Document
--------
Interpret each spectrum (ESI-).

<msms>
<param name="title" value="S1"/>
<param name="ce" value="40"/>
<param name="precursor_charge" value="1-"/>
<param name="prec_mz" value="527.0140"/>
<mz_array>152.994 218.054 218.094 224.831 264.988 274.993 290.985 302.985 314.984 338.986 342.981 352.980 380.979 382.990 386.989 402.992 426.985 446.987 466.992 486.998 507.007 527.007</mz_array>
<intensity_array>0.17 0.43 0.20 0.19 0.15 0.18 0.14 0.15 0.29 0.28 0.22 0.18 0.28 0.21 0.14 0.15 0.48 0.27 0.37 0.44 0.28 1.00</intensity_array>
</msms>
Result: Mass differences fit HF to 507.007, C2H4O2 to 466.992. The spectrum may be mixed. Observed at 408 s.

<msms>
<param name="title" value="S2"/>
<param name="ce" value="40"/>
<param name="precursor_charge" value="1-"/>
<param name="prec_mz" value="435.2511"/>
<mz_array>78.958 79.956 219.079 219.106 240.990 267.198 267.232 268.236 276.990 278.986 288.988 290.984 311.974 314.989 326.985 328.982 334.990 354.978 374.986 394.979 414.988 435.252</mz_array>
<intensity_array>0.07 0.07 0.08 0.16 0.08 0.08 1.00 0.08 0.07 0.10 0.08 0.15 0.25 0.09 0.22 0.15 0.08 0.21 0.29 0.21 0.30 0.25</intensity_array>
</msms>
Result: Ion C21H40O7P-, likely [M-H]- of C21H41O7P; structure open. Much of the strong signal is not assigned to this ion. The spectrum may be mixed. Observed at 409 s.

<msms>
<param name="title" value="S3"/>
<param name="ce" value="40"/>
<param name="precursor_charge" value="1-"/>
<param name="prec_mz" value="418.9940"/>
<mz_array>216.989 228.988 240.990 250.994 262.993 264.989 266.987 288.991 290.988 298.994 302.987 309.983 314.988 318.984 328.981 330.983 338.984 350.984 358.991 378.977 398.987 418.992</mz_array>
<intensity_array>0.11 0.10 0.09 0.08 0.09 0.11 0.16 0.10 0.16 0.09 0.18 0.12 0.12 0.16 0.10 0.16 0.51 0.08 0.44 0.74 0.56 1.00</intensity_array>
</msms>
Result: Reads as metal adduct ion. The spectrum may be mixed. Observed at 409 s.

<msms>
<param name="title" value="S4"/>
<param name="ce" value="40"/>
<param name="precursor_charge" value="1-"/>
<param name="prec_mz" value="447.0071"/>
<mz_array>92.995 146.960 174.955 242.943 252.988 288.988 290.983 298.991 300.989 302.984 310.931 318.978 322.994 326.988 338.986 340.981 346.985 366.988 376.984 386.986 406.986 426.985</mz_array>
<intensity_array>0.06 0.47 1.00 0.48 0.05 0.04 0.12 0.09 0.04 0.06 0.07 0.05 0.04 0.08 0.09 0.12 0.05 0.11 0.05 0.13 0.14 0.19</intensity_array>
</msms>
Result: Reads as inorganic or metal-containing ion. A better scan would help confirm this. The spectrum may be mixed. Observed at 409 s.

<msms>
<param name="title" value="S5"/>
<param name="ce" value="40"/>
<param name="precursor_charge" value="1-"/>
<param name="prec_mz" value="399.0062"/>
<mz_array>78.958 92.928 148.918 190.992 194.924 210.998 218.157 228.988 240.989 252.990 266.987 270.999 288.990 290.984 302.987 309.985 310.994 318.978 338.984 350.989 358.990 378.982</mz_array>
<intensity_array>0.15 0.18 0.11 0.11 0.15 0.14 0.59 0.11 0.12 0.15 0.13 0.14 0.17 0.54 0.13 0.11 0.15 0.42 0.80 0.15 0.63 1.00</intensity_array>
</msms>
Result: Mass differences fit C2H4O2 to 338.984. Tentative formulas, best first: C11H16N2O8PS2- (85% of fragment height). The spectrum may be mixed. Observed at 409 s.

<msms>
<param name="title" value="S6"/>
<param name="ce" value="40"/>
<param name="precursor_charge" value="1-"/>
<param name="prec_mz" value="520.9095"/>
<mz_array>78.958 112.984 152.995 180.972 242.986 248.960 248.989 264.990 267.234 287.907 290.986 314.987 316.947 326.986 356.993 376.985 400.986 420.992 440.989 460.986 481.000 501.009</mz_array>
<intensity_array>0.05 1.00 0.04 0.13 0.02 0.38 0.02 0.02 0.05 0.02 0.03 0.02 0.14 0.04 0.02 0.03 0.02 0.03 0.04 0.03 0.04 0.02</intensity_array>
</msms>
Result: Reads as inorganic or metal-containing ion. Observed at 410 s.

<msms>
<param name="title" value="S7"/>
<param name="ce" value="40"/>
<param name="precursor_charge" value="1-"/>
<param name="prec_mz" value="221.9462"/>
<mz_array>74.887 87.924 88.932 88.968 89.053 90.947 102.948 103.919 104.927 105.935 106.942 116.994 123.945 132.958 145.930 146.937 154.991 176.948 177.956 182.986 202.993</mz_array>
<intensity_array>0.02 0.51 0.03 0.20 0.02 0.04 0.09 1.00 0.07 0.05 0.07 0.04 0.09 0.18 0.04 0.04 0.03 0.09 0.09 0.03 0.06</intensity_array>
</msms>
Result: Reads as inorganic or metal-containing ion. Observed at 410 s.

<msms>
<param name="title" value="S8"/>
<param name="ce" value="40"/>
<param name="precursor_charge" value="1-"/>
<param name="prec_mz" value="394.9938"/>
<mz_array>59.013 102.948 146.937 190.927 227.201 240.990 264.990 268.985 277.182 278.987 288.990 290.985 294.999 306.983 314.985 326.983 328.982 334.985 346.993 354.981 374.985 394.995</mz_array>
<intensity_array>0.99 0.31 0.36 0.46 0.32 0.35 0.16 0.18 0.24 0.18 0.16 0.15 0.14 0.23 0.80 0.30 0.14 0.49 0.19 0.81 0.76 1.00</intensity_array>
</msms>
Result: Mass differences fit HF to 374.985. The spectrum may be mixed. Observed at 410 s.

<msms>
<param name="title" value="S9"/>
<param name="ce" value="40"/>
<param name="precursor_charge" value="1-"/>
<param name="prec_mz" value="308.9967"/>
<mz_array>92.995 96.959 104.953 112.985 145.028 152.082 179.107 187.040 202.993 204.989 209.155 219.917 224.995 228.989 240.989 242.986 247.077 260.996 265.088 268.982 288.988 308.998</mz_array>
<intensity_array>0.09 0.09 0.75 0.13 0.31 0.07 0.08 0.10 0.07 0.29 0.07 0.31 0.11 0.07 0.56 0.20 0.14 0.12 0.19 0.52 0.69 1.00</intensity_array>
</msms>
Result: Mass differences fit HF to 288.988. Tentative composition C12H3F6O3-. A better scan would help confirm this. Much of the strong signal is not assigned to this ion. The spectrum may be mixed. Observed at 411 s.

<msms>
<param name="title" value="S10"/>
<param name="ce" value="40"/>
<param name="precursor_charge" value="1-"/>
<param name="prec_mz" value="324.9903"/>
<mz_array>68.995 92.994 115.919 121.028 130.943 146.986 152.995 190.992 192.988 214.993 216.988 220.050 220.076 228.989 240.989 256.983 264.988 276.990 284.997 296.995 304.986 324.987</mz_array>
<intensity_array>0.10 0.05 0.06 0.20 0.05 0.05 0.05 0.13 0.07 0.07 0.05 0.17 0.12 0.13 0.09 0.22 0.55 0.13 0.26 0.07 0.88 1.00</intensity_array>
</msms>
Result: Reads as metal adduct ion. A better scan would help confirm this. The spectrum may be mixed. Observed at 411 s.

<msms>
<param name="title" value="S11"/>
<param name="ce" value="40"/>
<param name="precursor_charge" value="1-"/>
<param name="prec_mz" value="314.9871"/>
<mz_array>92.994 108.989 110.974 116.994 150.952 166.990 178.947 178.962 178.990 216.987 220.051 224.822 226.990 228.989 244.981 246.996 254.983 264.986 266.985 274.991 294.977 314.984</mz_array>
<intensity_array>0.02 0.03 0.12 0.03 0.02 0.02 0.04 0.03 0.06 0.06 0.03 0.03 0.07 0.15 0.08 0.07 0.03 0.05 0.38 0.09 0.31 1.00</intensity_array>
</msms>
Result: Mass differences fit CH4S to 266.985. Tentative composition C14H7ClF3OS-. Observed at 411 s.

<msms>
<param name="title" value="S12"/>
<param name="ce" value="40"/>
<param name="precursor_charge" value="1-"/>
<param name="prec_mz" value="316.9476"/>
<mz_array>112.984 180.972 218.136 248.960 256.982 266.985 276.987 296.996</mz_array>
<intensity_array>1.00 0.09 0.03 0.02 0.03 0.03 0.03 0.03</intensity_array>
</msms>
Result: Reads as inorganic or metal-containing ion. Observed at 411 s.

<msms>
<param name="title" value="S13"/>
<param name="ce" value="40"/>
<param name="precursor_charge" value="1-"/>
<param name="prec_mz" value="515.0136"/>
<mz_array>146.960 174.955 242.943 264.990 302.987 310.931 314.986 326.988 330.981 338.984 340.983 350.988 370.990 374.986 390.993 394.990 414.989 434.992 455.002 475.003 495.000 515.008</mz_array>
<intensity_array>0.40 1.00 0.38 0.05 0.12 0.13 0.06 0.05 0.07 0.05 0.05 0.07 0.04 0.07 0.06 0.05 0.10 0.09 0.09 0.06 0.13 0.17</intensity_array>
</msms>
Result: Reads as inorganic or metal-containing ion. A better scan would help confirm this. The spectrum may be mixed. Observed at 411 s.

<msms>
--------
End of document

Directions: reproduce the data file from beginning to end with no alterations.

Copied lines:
Interpret each spectrum (ESI-).

<msms>
<param name="title" value="S1"/>
<param name="ce" value="40"/>
<param name="precursor_charge" value="1-"/>
<param name="prec_mz" value="527.0140"/>
<mz_array>152.994 218.054 218.094 224.831 264.988 274.993 290.985 302.985 314.984 338.986 342.981 352.980 380.979 382.990 386.989 402.992 426.985 446.987 466.992 486.998 507.007 527.007</mz_array>
<intensity_array>0.17 0.43 0.20 0.19 0.15 0.18 0.14 0.15 0.29 0.28 0.22 0.18 0.28 0.21 0.14 0.15 0.48 0.27 0.37 0.44 0.28 1.00</intensity_array>
</msms>
Result: Mass differences fit HF to 507.007, C2H4O2 to 466.992. The spectrum may be mixed. Observed at 408 s.

<msms>
<param name="title" value="S2"/>
<param name="ce" value="40"/>
<param name="precursor_charge" value="1-"/>
<param name="prec_mz" value="435.2511"/>
<mz_array>78.958 79.956 219.079 219.106 240.990 267.198 267.232 268.236 276.990 278.986 288.988 290.984 311.974 314.989 326.985 328.982 334.990 354.978 374.986 394.979 414.988 435.252</mz_array>
<intensity_array>0.07 0.07 0.08 0.16 0.08 0.08 1.00 0.08 0.07 0.10 0.08 0.15 0.25 0.09 0.22 0.15 0.08 0.21 0.29 0.21 0.30 0.25</intensity_array>
</msms>
Result: Ion C21H40O7P-, likely [M-H]- of C21H41O7P; structure open. Much of the strong signal is not assigned to this ion. The spectrum may be mixed. Observed at 409 s.

<msms>
<param name="title" value="S3"/>
<param name="ce" value="40"/>
<param name="precursor_charge" value="1-"/>
<param name="prec_mz" value="418.9940"/>
<mz_array>216.989 228.988 240.990 250.994 262.993 264.989 266.987 288.991 290.988 298.994 302.987 309.983 314.988 318.984 328.981 330.983 338.984 350.984 358.991 378.977 398.987 418.992</mz_array>
<intensity_array>0.11 0.10 0.09 0.08 0.09 0.11 0.16 0.10 0.16 0.09 0.18 0.12 0.12 0.16 0.10 0.16 0.51 0.08 0.44 0.74 0.56 1.00</intensity_array>
</msms>
Result: Reads as metal adduct ion. The spectrum may be mixed. Observed at 409 s.

<msms>
<param name="title" value="S4"/>
<param name="ce" value="40"/>
<param name="precursor_charge" value="1-"/>
<param name="prec_mz" value="447.0071"/>
<mz_array>92.995 146.960 174.955 242.943 252.988 288.988 290.983 298.991 300.989 302.984 310.931 318.978 322.994 326.988 338.986 340.981 346.985 366.988 376.984 386.986 406.986 426.985</mz_array>
<intensity_array>0.06 0.47 1.00 0.48 0.05 0.04 0.12 0.09 0.04 0.06 0.07 0.05 0.04 0.08 0.09 0.12 0.05 0.11 0.05 0.13 0.14 0.19</intensity_array>
</msms>
Result: Reads as inorganic or metal-containing ion. A better scan would help confirm this. The spectrum may be mixed. Observed at 409 s.

<msms>
<param name="title" value="S5"/>
<param name="ce" value="40"/>
<param name="precursor_charge" value="1-"/>
<param name="prec_mz" value="399.0062"/>
<mz_array>78.958 92.928 148.918 190.992 194.924 210.998 218.157 228.988 240.989 252.990 266.987 270.999 288.990 290.984 302.987 309.985 310.994 318.978 338.984 350.989 358.990 378.982</mz_array>
<intensity_array>0.15 0.18 0.11 0.11 0.15 0.14 0.59 0.11 0.12 0.15 0.13 0.14 0.17 0.54 0.13 0.11 0.15 0.42 0.80 0.15 0.63 1.00</intensity_array>
</msms>
Result: Mass differences fit C2H4O2 to 338.984. Tentative formulas, best first: C11H16N2O8PS2- (85% of fragment height). The spectrum may be mixed. Observed at 409 s.

<msms>
<param name="title" value="S6"/>
<param name="ce" value="40"/>
<param name="precursor_charge" value="1-"/>
<param name="prec_mz" value="520.9095"/>
<mz_array>78.958 112.984 152.995 180.972 242.986 248.960 248.989 264.990 267.234 287.907 290.986 314.987 316.947 326.986 356.993 376.985 400.986 420.992 440.989 460.986 481.000 501.009</mz_array>
<intensity_array>0.05 1.00 0.04 0.13 0.02 0.38 0.02 0.02 0.05 0.02 0.03 0.02 0.14 0.04 0.02 0.03 0.02 0.03 0.04 0.03 0.04 0.02</intensity_array>
</msms>
Result: Reads as inorganic or metal-containing ion. Observed at 410 s.

<msms>
<param name="title" value="S7"/>
<param name="ce" value="40"/>
<param name="precursor_charge" value="1-"/>
<param name="prec_mz" value="221.9462"/>
<mz_array>74.887 87.924 88.932 88.968 89.053 90.947 102.948 103.919 104.927 105.935 106.942 116.994 123.945 132.958 145.930 146.937 154.991 176.948 177.956 182.986 202.993</mz_array>
<intensity_array>0.02 0.51 0.03 0.20 0.02 0.04 0.09 1.00 0.07 0.05 0.07 0.04 0.09 0.18 0.04 0.04 0.03 0.09 0.09 0.03 0.06</intensity_array>
</msms>
Result: Reads as inorganic or metal-containing ion. Observed at 410 s.

<msms>
<param name="title" value="S8"/>
<param name="ce" value="40"/>
<param name="precursor_charge" value="1-"/>
<param name="prec_mz" value="394.9938"/>
<mz_array>59.013 102.948 146.937 190.927 227.201 240.990 264.990 268.985 277.182 278.987 288.990 290.985 294.999 306.983 314.985 326.983 328.982 334.985 346.993 354.981 374.985 394.995</mz_array>
<intensity_array>0.99 0.31 0.36 0.46 0.32 0.35 0.16 0.18 0.24 0.18 0.16 0.15 0.14 0.23 0.80 0.30 0.14 0.49 0.19 0.81 0.76 1.00</intensity_array>
</msms>
Result: Mass differences fit HF to 374.985. The spectrum may be mixed. Observed at 410 s.

<msms>
<param name="title" value="S9"/>
<param name="ce" value="40"/>
<param name="precursor_charge" value="1-"/>
<param name="prec_mz" value="308.9967"/>
<mz_array>92.995 96.959 104.953 112.985 145.028 152.082 179.107 187.040 202.993 204.989 209.155 219.917 224.995 228.989 240.989 242.986 247.077 260.996 265.088 268.982 288.988 308.998</mz_array>
<intensity_array>0.09 0.09 0.75 0.13 0.31 0.07 0.08 0.10 0.07 0.29 0.07 0.31 0.11 0.07 0.56 0.20 0.14 0.12 0.19 0.52 0.69 1.00</intensity_array>
</msms>
Result: Mass differences fit HF to 288.988. Tentative composition C12H3F6O3-. A better scan would help confirm this. Much of the strong signal is not assigned to this ion. The spectrum may be mixed. Observed at 411 s.

<msms>
<param name="title" value="S10"/>
<param name="ce" value="40"/>
<param name="precursor_charge" value="1-"/>
<param name="prec_mz" value="324.9903"/>
<mz_array>68.995 92.994 115.919 121.028 130.943 146.986 152.995 190.992 192.988 214.993 216.988 220.050 220.076 228.989 240.989 256.983 264.988 276.990 284.997 296.995 304.986 324.987</mz_array>
<intensity_array>0.10 0.05 0.06 0.20 0.05 0.05 0.05 0.13 0.07 0.07 0.05 0.17 0.12 0.13 0.09 0.22 0.55 0.13 0.26 0.07 0.88 1.00</intensity_array>
</msms>
Result: Reads as metal adduct ion. A better scan would help confirm this. The spectrum may be mixed. Observed at 411 s.

<msms>
<param name="title" value="S11"/>
<param name="ce" value="40"/>
<param name="precursor_charge" value="1-"/>
<param name="prec_mz" value="314.9871"/>
<mz_array>92.994 108.989 110.974 116.994 150.952 166.990 178.947 178.962 178.990 216.987 220.051 224.822 226.990 228.989 244.981 246.996 254.983 264.986 266.985 274.991 294.977 314.984</mz_array>
<intensity_array>0.02 0.03 0.12 0.03 0.02 0.02 0.04 0.03 0.06 0.06 0.03 0.03 0.07 0.15 0.08 0.07 0.03 0.05 0.38 0.09 0.31 1.00</intensity_array>
</msms>
Result: Mass differences fit CH4S to 266.985. Tentative composition C14H7ClF3OS-. Observed at 411 s.

<msms>
<param name="title" value="S12"/>
<param name="ce" value="40"/>
<param name="precursor_charge" value="1-"/>
<param name="prec_mz" value="316.9476"/>
<mz_array>112.984 180.972 218.136 248.960 256.982 266.985 276.987 296.996</mz_array>
<intensity_array>1.00 0.09 0.03 0.02 0.03 0.03 0.03 0.03</intensity_array>
</msms>
Result: Reads as inorganic or metal-containing ion. Observed at 411 s.

<msms>
<param name="title" value="S13"/>
<param name="ce" value="40"/>
<param name="precursor_charge" value="1-"/>
<param name="prec_mz" value="515.0136"/>
<mz_array>146.960 174.955 242.943 264.990 302.987 310.931 314.986 326.988 330.981 338.984 340.983 350.988 370.990 374.986 390.993 394.990 414.989 434.992 455.002 475.003 495.000 515.008</mz_array>
<intensity_array>0.40 1.00 0.38 0.05 0.12 0.13 0.06 0.05 0.07 0.05 0.05 0.07 0.04 0.07 0.06 0.05 0.10 0.09 0.09 0.06 0.13 0.17</intensity_array>
</msms>
Result: Reads as inorganic or metal-containing ion. A better scan would help confirm this. The spectrum may be mixed. Observed at 411 s.

<msms>